Transgender identity: Let’s end the confusion

Imagine coming across a very feminine person with long blond hair and a pencil skirt. Then, they introduce themselves as Larry. In many cases, there is some level of confusion associated with a gender identity that does not match the first name.

Thankfully, more resources have become available in recent years to transgender people who encounter such confusion in Pittsburgh. The Name Change Project, an effort to provide free legal aid to transgender individuals seeking to alter their name, came to Pittsburgh in late 2013. The project’s director said its arrival stemmed from a “very strong demand for services,” according to an article published Monday in the Pittsburgh Post-Gazette. Since the program’s arrival, 19 name changes have been completed, with 17 more in process and 23 on a waiting list. 

Individuals who change their names to match their gender identity receive less negative feedback from others. It makes their lives easier and allows them to enjoy the benefits of personal freedom in sexual identity.

Nonprofit organizations like The Name Change Project play a role in Pittsburgh’s reception as gay- and transgender-friendly. According to the Human Rights Campaign’s 2014 municipal equality index (MEI), Pittsburgh is the second-most LGBTQ friendly city in the state, behind Philadelphia.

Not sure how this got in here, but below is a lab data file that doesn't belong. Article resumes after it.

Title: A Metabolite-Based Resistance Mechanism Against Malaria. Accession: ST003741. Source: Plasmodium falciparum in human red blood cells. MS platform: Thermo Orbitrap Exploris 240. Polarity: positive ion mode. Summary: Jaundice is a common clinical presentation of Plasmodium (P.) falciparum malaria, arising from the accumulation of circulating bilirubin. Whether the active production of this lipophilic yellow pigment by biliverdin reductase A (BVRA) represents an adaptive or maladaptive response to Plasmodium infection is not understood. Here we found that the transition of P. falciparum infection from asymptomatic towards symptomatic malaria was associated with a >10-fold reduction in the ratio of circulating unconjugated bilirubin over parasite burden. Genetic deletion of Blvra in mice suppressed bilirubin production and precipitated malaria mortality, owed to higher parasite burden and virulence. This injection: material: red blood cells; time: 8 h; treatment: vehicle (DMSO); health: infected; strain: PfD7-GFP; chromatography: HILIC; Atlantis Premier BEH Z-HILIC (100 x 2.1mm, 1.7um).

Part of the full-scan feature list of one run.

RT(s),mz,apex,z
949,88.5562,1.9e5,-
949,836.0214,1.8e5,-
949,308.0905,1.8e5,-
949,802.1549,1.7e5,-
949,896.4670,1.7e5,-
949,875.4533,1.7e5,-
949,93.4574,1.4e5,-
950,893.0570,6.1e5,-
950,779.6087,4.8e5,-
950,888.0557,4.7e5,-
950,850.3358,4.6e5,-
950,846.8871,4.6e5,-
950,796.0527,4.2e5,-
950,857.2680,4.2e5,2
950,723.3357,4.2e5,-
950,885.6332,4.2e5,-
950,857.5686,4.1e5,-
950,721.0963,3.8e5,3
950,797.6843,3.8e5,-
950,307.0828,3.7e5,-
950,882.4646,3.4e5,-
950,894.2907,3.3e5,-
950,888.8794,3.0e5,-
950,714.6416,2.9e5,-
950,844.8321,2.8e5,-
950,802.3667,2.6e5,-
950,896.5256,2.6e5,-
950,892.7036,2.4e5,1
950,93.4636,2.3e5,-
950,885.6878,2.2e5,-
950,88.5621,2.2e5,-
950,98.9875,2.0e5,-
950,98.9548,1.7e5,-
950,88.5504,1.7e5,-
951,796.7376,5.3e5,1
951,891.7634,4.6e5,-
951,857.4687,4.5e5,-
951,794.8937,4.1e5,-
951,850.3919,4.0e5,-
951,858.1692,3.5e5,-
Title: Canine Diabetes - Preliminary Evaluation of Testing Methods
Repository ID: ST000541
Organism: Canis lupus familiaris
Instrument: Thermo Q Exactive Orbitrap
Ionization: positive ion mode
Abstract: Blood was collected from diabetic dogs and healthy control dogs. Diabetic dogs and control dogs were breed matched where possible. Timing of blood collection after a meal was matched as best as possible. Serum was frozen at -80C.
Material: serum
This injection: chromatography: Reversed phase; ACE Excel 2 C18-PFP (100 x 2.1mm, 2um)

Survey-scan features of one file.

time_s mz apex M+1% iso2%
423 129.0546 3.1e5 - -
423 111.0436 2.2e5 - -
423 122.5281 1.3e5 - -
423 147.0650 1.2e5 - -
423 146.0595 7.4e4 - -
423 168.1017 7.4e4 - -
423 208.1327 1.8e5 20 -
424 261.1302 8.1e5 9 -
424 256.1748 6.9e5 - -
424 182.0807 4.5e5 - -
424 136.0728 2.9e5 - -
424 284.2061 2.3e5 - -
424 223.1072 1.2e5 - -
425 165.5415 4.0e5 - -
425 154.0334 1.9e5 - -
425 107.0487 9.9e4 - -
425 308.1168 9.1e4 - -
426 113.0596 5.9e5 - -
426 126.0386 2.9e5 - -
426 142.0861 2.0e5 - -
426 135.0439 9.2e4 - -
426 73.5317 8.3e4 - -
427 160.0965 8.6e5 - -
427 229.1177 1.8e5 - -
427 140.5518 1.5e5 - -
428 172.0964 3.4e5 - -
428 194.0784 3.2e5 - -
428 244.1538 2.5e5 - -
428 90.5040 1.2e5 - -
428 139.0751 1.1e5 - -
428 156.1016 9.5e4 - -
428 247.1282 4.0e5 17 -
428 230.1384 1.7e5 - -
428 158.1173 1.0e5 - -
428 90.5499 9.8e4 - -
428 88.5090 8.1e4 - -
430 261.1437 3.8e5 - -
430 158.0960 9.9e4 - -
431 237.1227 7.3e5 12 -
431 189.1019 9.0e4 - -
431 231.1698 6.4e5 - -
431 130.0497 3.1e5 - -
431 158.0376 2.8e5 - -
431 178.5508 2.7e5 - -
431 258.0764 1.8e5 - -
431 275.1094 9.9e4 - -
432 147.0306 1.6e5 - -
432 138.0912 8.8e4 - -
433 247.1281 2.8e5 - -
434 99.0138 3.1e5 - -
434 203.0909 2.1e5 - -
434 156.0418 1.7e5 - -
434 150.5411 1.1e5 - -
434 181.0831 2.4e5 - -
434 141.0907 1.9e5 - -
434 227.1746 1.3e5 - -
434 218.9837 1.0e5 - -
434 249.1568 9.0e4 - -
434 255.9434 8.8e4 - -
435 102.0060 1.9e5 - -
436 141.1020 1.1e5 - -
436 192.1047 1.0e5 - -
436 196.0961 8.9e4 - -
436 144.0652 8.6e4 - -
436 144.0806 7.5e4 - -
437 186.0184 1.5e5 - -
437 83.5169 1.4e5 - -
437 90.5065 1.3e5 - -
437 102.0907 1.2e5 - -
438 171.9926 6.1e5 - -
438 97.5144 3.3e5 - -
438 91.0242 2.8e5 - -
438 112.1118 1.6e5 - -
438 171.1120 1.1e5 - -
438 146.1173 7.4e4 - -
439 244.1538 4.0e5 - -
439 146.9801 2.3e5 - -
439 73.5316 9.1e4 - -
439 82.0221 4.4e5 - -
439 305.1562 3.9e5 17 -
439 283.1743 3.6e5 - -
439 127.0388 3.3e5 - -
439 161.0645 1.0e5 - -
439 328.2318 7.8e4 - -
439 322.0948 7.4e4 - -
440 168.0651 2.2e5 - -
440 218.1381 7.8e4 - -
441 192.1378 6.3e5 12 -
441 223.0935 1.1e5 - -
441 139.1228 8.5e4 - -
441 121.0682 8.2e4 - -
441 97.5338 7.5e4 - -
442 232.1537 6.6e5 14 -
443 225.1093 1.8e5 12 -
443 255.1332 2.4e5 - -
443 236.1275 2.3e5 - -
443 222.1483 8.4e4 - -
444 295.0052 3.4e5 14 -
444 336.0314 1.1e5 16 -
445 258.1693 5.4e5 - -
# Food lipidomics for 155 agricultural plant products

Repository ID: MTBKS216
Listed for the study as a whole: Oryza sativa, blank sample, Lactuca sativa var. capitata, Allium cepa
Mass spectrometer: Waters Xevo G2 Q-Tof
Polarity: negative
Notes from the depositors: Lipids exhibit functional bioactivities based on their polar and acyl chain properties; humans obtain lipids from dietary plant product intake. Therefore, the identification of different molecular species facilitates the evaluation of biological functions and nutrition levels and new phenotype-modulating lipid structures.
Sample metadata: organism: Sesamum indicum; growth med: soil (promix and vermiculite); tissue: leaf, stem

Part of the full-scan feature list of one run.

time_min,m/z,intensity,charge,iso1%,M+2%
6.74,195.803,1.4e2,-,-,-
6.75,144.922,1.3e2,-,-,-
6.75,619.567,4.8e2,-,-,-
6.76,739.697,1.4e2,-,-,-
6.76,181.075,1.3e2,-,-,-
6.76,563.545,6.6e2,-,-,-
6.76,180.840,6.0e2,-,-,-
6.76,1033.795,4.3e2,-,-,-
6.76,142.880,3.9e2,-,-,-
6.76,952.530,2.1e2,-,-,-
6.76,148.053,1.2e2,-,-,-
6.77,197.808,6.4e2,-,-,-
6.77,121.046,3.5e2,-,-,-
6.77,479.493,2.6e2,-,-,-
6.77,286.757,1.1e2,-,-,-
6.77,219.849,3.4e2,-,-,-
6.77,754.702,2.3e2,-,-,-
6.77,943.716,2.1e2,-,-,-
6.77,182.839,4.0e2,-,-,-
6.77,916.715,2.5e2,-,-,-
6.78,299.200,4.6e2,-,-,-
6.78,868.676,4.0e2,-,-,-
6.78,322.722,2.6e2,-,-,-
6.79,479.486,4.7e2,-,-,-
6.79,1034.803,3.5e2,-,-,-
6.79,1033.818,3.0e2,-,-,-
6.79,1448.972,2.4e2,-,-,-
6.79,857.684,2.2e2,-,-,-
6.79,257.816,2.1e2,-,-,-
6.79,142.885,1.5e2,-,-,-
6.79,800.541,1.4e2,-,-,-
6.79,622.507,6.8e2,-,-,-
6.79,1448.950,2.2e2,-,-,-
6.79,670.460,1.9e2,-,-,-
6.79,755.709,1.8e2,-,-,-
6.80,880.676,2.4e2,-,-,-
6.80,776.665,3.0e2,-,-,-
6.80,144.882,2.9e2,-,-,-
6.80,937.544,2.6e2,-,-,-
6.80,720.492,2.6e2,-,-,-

This is certainly progress in a positive, accepting direction.

That being said, this spring, notable transgender activist Laverne Cox will visit the University, thanks to Pitt’s Rainbow Alliance. Cox is known for her role as Sophia Burset, an incarcerated hairdresser, in Netflix’s “Orange Is The New Black.”

Her visit in March falls during Pitt’s Pride Week, an LGBTQ celebration that takes places from March 30 to April 3. She will speak, from her own perspective, on the struggles and successes of the transgender community.

Cox’s visit to Pitt is one vehicle through which we can learn about the greater community of transgender people within and outside of Pittsburgh. Our generation is becoming increasingly vocal and interested in sharing the challenges that come with sexual identities that haven’t been fully integrated into society. 

Cox’s presence on a popular television show has brought more attention to her own “Journey to Womanhood” — a path that is shared by people in our own city. 

Her visit has the potential to be a step toward equality for sexual minorities, which we, as a society, have yet to fully accomplish. She allows us to enter into a dialogue about genderqueer people that we may not have had before.

Through public figures like Laverne Cox and organizations like The Name Change Project, students on college campuses, like Pitt, may have less confusion when encountering transgender peers.